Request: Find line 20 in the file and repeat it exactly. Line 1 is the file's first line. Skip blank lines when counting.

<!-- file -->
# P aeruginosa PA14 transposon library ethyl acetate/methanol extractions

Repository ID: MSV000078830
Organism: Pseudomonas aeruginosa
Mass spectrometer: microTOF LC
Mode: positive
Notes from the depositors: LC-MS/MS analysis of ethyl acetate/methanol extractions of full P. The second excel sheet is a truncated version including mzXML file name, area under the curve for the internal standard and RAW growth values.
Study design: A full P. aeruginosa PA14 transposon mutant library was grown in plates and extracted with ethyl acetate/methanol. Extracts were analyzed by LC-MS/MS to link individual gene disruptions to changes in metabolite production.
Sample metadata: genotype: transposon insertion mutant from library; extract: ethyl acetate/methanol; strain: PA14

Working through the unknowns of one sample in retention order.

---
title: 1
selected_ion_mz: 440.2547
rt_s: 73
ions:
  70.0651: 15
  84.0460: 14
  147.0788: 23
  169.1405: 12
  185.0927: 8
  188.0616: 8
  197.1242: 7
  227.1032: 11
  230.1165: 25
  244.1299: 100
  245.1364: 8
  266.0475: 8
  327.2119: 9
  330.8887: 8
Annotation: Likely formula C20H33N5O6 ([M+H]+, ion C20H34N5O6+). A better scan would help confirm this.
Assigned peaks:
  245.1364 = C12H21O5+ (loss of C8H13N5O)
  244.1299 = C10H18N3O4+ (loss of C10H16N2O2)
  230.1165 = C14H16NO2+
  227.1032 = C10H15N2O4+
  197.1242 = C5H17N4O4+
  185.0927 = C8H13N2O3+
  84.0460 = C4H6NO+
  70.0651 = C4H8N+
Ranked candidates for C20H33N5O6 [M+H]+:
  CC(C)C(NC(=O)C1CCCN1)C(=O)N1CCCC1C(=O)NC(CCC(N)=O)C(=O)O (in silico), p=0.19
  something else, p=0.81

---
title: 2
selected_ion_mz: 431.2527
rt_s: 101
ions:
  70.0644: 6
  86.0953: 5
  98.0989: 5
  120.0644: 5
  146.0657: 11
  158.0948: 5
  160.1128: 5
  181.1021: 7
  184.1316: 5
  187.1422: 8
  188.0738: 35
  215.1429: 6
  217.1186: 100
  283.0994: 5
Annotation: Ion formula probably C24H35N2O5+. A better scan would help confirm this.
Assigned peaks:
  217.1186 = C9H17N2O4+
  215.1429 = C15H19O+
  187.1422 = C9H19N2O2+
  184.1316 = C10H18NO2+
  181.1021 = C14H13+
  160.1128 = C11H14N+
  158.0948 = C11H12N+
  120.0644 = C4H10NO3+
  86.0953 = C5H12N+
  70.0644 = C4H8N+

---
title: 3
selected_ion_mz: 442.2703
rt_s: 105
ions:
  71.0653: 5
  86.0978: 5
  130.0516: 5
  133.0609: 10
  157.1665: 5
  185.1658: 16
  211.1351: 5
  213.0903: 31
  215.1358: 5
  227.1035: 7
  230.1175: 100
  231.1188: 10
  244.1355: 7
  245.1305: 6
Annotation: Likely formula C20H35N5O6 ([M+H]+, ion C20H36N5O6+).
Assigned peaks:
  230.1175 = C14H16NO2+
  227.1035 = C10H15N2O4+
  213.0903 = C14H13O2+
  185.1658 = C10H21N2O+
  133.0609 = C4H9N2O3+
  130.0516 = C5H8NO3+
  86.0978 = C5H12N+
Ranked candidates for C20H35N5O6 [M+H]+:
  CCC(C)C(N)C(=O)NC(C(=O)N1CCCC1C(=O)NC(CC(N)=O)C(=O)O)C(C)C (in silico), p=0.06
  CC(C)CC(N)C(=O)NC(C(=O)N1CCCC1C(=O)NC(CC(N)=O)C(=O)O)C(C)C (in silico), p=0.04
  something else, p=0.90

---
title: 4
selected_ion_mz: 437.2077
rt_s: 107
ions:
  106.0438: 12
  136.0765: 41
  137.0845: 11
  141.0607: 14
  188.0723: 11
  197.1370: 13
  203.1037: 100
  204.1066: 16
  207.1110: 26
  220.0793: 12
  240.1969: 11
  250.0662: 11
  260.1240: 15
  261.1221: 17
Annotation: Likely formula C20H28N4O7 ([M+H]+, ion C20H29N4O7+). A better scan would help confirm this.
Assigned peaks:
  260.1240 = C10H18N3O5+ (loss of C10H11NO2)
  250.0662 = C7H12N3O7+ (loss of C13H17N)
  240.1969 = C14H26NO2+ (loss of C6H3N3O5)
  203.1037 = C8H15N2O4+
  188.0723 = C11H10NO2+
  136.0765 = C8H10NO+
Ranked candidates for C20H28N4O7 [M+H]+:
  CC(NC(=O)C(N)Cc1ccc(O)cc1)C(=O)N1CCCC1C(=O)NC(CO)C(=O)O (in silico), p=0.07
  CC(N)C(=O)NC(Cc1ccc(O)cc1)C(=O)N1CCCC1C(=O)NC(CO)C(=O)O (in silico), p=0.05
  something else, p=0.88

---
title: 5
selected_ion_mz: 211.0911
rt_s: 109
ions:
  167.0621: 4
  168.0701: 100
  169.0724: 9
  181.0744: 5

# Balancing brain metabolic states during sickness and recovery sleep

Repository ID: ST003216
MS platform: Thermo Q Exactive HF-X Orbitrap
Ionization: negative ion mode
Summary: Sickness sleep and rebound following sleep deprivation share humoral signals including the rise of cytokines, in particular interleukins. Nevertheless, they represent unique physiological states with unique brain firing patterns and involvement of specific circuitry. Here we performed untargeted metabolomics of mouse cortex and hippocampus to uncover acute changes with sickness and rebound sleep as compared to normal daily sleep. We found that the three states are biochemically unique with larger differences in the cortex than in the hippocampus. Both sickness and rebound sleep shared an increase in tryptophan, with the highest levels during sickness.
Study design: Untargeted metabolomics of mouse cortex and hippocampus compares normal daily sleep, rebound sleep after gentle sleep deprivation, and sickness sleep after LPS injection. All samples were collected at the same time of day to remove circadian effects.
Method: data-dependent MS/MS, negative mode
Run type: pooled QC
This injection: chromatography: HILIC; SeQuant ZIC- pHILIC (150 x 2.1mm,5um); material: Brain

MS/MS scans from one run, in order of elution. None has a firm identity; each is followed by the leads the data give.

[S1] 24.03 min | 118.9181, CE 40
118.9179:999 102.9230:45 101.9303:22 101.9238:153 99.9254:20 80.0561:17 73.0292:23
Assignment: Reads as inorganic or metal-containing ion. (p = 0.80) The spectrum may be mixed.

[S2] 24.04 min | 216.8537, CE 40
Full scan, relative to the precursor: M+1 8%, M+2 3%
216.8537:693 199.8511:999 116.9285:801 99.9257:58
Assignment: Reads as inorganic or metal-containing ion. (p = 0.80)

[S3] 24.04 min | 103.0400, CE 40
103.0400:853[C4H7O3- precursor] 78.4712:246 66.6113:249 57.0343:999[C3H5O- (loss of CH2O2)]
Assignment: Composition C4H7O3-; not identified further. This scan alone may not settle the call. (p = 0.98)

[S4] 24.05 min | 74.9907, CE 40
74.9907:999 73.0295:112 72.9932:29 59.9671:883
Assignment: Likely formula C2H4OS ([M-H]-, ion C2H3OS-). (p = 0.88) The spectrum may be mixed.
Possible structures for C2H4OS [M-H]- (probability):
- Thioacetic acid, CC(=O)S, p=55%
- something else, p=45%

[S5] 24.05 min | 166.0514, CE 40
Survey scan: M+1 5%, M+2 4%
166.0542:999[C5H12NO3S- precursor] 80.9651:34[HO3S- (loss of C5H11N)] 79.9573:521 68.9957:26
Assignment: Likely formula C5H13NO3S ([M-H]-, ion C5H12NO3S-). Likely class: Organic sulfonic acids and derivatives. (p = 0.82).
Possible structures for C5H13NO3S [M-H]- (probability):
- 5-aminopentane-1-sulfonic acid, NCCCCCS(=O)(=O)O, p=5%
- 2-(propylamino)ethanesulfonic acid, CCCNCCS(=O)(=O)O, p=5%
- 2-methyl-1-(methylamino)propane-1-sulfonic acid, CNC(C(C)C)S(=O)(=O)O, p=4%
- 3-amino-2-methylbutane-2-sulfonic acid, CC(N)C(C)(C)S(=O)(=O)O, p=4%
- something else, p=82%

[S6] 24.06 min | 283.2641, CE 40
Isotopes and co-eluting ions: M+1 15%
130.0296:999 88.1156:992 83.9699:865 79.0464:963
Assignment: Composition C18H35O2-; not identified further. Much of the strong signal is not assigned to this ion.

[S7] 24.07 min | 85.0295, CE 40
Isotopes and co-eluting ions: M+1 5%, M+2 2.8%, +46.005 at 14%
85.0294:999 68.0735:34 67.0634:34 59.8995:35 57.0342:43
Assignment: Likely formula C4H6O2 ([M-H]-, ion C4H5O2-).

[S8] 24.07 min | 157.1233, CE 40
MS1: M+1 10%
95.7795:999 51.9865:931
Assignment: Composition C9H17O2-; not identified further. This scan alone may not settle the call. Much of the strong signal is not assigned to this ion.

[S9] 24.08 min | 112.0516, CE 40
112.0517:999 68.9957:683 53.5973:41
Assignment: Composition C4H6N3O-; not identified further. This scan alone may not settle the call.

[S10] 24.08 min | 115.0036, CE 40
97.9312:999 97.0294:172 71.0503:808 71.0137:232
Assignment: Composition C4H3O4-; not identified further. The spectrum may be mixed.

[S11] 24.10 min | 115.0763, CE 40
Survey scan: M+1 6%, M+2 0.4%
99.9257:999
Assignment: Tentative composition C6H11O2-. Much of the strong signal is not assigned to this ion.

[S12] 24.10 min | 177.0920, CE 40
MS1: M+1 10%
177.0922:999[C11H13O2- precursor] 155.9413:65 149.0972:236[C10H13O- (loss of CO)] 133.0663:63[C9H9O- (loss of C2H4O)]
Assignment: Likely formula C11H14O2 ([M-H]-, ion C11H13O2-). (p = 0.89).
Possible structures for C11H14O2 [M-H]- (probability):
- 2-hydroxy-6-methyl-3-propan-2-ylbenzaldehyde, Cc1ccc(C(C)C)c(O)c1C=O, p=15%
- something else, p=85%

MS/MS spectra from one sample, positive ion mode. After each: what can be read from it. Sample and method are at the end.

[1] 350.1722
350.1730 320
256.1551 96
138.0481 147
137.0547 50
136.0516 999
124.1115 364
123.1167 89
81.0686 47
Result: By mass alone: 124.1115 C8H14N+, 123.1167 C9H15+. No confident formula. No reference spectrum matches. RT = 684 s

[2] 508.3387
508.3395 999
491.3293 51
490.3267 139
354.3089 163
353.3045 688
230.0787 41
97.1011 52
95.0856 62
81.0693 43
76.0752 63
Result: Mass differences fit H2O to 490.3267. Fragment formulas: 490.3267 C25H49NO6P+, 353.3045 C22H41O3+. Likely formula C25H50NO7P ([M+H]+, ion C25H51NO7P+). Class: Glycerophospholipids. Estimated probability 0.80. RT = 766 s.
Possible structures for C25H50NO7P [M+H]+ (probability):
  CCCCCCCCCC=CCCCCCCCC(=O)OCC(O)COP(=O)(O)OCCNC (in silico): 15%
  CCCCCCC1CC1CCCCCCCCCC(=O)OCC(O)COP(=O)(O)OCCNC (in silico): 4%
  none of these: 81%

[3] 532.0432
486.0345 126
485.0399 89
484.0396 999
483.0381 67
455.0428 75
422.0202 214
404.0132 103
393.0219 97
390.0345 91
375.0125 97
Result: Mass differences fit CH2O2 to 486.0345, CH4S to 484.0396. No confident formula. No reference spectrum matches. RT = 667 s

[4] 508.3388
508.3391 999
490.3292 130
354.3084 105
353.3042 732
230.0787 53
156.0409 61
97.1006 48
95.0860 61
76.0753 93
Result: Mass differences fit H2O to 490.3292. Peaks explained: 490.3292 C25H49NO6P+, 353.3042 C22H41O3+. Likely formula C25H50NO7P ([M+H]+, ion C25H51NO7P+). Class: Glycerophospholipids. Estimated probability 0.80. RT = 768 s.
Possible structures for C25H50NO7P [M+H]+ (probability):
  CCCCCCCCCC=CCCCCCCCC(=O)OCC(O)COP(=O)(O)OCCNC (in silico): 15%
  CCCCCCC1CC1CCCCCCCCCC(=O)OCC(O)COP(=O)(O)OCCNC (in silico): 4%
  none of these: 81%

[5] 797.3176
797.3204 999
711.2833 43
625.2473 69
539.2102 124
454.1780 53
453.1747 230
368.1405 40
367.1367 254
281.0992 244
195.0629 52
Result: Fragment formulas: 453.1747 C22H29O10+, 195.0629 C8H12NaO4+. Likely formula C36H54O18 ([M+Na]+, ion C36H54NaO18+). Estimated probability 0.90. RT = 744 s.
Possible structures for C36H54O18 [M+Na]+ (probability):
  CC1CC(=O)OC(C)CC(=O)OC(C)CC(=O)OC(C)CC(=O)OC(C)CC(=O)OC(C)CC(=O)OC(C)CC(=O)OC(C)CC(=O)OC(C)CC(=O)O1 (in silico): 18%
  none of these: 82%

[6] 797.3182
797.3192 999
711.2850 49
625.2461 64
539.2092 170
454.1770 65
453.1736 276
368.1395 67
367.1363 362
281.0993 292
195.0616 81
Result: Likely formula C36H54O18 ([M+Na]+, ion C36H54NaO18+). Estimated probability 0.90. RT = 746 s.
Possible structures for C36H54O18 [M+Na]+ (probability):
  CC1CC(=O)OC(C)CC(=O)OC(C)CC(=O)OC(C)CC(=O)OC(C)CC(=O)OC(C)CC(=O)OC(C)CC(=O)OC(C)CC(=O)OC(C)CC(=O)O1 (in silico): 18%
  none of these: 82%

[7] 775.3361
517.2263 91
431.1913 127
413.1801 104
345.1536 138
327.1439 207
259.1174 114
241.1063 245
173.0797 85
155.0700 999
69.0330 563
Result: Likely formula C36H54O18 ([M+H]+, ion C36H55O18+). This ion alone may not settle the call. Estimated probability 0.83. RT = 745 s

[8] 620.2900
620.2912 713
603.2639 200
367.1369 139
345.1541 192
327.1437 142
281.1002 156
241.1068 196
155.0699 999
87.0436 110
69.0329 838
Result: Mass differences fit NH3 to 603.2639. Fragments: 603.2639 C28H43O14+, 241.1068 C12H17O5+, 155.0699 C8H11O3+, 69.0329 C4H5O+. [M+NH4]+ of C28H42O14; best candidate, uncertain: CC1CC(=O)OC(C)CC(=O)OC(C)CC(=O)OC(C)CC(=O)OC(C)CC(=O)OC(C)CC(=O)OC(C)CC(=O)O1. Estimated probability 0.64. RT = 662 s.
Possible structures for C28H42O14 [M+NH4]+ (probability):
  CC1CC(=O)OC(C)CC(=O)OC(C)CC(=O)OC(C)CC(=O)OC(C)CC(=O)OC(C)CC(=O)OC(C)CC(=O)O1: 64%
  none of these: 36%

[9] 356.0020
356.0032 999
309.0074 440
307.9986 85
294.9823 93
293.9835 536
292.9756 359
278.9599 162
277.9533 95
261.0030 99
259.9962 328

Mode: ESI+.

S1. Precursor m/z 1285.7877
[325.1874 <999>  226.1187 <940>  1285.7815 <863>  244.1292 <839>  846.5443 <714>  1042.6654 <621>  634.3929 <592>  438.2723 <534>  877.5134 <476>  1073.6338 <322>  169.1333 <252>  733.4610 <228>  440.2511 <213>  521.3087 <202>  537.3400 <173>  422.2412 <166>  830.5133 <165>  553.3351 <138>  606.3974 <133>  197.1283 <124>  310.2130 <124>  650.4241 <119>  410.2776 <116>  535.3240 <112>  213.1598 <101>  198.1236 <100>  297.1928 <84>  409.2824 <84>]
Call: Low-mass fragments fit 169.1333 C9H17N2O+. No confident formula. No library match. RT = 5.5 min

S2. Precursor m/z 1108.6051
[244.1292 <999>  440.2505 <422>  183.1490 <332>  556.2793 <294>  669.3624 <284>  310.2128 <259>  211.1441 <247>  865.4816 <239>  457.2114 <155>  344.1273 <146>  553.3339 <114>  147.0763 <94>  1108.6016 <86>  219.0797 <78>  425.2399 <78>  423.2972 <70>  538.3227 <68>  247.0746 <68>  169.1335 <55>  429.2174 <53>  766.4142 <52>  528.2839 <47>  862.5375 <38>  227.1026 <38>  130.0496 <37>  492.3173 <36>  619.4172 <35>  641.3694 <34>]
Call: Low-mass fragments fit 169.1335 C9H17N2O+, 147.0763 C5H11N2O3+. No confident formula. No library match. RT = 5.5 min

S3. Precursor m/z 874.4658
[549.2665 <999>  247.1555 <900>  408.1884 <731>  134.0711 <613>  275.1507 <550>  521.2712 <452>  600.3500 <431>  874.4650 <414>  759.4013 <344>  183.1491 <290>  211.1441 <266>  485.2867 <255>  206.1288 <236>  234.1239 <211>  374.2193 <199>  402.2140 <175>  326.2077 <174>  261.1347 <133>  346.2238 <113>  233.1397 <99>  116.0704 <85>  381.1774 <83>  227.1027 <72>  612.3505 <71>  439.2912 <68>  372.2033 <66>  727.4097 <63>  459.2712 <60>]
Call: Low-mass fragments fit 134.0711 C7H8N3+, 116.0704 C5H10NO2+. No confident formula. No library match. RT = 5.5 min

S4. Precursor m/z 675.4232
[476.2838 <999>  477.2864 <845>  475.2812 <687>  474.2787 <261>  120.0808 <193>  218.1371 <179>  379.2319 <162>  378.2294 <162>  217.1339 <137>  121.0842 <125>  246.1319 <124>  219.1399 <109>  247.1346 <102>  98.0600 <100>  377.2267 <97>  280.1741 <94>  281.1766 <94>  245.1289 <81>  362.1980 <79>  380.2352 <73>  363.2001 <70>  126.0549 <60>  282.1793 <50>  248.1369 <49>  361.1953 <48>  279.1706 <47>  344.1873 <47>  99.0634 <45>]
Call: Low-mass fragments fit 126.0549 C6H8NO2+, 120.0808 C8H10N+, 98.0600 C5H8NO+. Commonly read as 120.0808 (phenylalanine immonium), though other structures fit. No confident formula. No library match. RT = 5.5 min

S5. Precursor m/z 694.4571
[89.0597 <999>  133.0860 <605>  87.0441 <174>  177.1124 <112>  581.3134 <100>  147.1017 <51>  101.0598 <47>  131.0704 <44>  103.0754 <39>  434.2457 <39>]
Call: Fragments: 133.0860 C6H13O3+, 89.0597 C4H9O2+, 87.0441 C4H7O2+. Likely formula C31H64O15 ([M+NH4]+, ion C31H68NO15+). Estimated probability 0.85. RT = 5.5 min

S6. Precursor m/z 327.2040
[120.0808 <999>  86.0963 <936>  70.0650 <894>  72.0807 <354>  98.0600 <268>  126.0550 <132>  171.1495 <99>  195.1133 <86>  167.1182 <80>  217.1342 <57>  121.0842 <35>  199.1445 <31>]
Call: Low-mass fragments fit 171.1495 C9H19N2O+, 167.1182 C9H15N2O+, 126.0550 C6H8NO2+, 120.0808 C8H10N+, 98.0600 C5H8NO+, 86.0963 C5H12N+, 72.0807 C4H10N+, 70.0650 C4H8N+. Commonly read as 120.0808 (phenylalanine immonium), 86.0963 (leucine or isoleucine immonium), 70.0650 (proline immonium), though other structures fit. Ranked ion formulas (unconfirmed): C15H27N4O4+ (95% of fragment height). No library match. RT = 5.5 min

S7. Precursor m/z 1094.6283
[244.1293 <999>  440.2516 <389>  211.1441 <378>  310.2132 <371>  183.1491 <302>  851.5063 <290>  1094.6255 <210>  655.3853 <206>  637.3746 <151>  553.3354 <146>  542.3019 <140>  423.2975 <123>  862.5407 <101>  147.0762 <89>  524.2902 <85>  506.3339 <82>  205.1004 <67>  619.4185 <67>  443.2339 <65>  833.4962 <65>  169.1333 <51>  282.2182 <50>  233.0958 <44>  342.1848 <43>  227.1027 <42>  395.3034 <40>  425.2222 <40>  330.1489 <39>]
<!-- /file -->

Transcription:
  188.0616: 8